The opening of the transformed Westport Library brought back memories of the original — and reminders, once again, that it was built on what was once the “town dump.”
Alert — and historic minded — “06880” reader Fred Cantor found a fascinating aerial photo, published by the Town Crier in 1965
Back then, the library was located in the building at the lower left of the photo. Today it’s the site of Starbucks, Freshii and other tenants.
Across the Post Road — at the foot of what we now call the Ruth Steinkraus Cohen Bridge — is a block of shops and apartments that burned in the late 1960s or early ’70s. Today it’s South Moon Under, and other stores.
But the most fascinating part of the photo is seen beyond Jesup Green and the Taylor Place parking lot. There — in the center of town — sat the Rogers Little League baseball diamond. The dugouts are about where the upper entrance to the library lot is today. (Why is it so bumpy now? Landfill.)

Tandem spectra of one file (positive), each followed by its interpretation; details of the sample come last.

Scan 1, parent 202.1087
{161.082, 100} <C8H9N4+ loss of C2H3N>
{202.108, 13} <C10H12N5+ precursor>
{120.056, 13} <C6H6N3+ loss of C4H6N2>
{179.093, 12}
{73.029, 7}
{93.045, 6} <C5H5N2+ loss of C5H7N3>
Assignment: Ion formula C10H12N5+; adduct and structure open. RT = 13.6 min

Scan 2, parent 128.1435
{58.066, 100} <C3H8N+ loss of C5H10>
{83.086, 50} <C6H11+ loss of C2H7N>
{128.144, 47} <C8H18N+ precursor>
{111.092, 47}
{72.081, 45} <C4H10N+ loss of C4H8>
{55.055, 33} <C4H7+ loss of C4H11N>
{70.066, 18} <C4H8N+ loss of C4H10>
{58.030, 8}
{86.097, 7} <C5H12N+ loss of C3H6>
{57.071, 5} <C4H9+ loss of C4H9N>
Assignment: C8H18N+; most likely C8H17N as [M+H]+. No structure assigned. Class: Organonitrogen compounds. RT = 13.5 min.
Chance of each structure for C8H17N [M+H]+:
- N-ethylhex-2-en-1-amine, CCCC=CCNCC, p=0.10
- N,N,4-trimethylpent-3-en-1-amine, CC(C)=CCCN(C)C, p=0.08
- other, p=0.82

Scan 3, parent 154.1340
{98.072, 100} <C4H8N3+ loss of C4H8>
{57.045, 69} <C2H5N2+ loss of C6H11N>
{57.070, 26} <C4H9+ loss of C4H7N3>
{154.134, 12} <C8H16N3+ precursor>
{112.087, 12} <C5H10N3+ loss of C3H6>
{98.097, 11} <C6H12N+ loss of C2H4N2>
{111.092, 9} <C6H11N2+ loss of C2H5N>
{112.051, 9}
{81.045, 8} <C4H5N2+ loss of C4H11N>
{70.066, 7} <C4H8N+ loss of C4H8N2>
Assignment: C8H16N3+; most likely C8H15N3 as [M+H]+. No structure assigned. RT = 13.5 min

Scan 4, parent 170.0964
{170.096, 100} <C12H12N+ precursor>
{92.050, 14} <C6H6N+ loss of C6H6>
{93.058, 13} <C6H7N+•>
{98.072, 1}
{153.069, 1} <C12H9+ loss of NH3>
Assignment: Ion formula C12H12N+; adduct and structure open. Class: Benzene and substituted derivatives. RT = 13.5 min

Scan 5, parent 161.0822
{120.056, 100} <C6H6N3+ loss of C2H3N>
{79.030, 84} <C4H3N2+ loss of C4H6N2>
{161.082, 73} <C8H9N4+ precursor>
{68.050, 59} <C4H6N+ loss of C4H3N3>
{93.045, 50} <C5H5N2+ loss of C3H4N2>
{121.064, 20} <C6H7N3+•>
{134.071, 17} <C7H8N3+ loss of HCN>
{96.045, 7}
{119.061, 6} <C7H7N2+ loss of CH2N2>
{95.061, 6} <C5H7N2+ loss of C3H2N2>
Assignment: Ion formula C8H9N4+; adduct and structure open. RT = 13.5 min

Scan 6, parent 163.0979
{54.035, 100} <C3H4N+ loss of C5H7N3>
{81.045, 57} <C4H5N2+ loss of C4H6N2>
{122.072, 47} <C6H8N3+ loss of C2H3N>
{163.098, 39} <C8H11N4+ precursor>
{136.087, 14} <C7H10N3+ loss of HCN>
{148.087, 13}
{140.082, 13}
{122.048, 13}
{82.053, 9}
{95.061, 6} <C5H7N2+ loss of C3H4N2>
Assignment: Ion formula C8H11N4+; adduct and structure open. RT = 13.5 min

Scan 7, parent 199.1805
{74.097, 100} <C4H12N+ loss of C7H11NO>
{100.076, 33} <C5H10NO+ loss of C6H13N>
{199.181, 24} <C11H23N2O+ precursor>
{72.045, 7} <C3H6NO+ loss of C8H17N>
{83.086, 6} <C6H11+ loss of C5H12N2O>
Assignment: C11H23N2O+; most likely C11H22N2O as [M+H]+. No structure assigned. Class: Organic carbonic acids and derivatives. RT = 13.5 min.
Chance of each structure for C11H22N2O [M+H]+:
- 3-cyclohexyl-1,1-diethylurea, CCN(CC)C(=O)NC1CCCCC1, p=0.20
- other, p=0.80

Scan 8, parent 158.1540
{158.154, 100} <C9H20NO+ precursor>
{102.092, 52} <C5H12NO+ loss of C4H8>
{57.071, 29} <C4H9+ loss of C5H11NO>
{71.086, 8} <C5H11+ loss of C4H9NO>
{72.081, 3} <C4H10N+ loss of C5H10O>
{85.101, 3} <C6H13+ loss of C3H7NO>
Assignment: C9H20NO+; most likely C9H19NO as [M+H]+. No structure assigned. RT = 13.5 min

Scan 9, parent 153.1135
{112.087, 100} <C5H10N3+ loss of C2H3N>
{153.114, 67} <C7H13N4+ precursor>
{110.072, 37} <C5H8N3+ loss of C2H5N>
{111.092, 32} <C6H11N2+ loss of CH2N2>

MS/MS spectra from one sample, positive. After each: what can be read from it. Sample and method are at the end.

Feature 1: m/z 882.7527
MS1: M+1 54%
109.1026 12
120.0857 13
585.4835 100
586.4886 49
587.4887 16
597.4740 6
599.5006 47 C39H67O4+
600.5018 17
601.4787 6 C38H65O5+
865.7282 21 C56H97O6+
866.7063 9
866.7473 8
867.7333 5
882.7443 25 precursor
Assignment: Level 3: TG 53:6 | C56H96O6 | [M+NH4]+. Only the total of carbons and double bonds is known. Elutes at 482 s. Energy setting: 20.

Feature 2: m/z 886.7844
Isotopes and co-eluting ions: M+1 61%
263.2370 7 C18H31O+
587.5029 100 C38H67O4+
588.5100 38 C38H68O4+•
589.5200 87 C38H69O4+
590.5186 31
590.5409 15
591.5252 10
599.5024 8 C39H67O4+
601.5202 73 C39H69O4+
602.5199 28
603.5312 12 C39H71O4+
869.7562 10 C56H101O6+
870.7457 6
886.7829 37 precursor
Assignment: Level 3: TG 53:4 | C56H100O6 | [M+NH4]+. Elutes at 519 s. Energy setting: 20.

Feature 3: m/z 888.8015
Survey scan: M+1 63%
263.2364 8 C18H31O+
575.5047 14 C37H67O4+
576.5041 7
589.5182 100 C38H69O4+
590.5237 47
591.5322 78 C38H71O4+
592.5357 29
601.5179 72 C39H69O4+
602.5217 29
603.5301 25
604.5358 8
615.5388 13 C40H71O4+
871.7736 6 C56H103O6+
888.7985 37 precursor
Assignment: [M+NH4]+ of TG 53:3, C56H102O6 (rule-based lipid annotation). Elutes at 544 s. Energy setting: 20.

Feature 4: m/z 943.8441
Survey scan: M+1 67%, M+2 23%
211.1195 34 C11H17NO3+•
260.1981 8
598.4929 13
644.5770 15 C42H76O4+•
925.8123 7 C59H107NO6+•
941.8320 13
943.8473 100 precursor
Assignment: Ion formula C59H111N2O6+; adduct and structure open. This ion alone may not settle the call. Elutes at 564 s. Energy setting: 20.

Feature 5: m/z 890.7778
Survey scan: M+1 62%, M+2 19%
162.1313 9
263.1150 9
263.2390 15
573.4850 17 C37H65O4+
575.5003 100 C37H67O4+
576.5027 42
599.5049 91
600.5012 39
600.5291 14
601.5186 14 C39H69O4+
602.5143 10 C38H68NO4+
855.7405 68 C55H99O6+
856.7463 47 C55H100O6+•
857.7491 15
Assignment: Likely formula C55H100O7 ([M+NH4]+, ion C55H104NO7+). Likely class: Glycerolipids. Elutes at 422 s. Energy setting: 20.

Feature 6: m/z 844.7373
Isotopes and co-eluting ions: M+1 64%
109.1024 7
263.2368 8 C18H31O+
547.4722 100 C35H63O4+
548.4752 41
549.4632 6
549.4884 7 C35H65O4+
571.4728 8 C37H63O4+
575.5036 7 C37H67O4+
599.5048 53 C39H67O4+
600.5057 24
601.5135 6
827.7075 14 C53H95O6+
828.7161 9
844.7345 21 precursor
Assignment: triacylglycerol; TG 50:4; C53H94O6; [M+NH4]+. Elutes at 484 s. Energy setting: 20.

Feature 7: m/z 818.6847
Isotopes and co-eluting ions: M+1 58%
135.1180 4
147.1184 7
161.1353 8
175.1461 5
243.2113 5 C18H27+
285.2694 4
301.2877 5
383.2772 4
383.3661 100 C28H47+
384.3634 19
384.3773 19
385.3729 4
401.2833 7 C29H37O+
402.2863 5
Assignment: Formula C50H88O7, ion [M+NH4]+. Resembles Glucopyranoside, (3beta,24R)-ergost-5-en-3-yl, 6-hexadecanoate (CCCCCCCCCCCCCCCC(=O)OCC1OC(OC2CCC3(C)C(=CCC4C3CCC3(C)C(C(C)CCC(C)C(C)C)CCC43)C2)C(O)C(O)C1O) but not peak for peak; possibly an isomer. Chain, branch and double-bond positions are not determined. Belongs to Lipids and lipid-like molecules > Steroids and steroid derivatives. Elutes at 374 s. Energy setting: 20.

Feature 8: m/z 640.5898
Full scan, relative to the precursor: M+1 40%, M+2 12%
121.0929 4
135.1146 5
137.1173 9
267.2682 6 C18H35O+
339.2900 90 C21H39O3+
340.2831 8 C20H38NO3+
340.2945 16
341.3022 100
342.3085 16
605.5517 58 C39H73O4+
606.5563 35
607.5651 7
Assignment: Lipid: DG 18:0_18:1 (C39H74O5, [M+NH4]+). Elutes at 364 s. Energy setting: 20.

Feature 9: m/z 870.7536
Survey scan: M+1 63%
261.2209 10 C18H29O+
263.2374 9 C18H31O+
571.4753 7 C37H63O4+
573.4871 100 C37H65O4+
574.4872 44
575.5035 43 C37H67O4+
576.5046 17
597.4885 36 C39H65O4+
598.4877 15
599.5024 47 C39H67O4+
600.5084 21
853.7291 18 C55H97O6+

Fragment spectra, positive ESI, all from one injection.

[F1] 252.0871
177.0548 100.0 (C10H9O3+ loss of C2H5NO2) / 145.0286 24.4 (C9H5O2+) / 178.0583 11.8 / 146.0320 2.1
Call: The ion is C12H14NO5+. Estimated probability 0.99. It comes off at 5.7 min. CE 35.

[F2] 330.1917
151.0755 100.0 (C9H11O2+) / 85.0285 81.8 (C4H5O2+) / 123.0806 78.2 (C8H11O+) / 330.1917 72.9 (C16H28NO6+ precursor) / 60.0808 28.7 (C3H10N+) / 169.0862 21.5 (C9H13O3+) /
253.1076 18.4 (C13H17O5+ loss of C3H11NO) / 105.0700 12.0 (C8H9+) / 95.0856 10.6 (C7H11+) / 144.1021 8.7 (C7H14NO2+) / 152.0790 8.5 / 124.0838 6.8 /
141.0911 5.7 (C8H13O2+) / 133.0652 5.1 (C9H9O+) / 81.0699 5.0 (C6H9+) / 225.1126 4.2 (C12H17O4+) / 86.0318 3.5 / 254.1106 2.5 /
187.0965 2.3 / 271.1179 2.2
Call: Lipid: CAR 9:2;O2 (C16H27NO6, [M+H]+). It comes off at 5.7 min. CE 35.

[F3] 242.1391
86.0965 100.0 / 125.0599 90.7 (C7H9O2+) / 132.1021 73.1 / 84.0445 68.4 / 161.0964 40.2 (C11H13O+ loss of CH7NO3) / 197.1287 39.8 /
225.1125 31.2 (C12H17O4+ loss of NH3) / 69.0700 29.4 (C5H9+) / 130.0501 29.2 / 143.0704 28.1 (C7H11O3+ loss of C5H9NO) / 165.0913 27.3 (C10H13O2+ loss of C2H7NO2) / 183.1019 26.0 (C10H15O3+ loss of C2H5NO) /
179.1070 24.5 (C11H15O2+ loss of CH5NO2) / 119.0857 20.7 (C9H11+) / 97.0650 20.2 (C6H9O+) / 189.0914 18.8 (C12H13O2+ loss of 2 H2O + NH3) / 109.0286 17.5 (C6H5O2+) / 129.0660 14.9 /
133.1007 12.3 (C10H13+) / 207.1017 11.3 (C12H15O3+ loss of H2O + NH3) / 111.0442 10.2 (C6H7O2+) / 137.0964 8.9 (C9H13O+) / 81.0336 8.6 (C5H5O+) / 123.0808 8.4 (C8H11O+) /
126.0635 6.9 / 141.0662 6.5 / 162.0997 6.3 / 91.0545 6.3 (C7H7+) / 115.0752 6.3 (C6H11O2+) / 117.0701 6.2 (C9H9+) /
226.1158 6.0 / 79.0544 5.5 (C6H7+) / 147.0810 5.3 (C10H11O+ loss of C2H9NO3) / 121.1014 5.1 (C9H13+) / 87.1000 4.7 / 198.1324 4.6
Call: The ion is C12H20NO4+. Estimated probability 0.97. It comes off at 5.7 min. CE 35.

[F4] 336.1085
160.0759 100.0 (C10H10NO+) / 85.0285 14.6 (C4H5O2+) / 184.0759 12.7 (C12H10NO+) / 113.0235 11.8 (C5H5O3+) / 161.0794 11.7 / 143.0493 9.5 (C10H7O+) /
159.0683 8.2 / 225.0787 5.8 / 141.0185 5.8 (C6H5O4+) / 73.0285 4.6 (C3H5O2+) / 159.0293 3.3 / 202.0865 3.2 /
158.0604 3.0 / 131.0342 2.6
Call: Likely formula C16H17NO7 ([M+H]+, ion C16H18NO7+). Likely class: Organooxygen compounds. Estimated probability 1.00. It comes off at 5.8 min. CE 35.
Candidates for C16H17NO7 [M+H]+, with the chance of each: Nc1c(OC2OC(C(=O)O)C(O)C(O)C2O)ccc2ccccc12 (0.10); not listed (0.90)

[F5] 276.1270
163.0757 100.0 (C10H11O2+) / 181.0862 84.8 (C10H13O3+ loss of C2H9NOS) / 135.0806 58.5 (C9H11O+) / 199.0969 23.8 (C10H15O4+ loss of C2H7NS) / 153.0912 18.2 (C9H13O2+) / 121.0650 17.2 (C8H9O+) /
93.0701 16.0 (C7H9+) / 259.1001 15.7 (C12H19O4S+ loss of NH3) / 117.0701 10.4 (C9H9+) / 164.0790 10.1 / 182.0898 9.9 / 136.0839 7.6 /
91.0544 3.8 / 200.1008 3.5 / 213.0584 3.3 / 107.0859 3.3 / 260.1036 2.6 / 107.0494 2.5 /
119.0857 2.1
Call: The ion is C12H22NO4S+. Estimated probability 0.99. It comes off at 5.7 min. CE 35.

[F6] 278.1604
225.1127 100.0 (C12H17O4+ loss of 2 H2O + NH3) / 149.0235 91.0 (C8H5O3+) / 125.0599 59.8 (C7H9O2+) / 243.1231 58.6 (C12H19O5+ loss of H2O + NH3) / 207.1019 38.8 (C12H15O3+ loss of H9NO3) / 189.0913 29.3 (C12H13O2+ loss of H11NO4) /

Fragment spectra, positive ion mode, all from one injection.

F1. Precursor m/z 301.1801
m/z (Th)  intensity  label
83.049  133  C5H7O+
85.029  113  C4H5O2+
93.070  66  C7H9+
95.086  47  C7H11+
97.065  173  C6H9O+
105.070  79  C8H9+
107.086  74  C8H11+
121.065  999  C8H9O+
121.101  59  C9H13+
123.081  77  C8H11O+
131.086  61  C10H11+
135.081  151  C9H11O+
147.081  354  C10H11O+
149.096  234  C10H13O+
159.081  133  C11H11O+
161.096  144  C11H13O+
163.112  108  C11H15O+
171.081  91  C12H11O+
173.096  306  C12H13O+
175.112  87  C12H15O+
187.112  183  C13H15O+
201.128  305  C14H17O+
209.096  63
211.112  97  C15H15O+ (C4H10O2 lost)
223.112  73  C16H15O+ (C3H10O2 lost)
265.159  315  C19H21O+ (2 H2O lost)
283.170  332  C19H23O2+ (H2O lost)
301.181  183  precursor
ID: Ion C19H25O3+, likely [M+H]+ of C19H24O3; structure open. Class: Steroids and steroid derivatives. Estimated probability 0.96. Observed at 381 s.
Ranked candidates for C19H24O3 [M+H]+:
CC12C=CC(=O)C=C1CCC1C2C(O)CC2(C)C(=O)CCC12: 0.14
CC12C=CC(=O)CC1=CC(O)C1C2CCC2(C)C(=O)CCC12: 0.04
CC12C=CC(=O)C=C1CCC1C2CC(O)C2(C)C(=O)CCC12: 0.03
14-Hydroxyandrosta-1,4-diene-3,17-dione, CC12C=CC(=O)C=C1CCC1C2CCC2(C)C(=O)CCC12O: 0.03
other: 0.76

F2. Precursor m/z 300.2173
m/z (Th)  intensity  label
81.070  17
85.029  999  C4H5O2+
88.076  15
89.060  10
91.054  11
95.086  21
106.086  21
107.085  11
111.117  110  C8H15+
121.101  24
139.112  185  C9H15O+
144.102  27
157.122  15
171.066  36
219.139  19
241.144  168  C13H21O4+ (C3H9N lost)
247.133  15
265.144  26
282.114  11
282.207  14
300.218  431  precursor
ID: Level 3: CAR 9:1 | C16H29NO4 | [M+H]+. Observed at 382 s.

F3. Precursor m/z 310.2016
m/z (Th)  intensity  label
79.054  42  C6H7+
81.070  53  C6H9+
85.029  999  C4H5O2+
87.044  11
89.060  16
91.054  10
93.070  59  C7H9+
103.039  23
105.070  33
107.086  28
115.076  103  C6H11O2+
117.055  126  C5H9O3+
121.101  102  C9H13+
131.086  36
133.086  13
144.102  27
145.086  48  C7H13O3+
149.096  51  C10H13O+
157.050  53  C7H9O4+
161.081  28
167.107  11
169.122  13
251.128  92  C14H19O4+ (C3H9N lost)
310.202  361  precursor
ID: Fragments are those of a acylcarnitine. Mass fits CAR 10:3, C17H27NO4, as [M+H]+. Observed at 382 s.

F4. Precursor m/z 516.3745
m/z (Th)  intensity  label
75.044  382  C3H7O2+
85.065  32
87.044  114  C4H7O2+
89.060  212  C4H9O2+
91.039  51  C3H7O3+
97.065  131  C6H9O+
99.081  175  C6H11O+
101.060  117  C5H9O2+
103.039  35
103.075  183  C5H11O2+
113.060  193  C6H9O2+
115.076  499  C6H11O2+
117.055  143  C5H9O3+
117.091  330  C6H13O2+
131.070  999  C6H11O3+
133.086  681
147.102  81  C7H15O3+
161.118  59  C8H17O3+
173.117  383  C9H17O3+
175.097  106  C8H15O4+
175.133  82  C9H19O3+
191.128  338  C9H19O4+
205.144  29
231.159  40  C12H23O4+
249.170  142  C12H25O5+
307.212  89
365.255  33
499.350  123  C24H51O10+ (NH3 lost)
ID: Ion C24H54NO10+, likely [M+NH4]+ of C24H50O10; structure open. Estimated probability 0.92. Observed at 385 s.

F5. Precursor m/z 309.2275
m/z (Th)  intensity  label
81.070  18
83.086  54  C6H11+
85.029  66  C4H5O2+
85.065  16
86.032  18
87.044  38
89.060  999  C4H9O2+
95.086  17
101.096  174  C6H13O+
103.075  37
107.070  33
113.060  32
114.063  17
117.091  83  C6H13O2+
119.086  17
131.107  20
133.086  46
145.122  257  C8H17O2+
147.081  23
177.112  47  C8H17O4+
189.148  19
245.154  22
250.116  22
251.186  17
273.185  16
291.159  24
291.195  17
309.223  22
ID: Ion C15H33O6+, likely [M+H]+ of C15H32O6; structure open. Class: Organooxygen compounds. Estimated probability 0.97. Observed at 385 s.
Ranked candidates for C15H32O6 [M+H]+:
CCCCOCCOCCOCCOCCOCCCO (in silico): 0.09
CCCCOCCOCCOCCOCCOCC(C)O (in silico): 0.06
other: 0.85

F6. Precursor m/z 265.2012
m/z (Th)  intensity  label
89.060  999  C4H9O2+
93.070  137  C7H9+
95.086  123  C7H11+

Unfortunately, the photo does not show what lies beyond left and center field. That was the town dump.
It smelled. It attracted seagulls. It was not uncommon for the birds to swoop near unsuspecting outfielders, attempting to catch flies (the baseball variety).
Around that time — perhaps a few years later — Westport artist Arthur Cady drew a series of Westport scenes.
This one may have been a bit of artistic license. I don’t think the dump was quite that close to downtown.
But it sure was near to what is now Tiffany, nestling right behind on Taylor Place.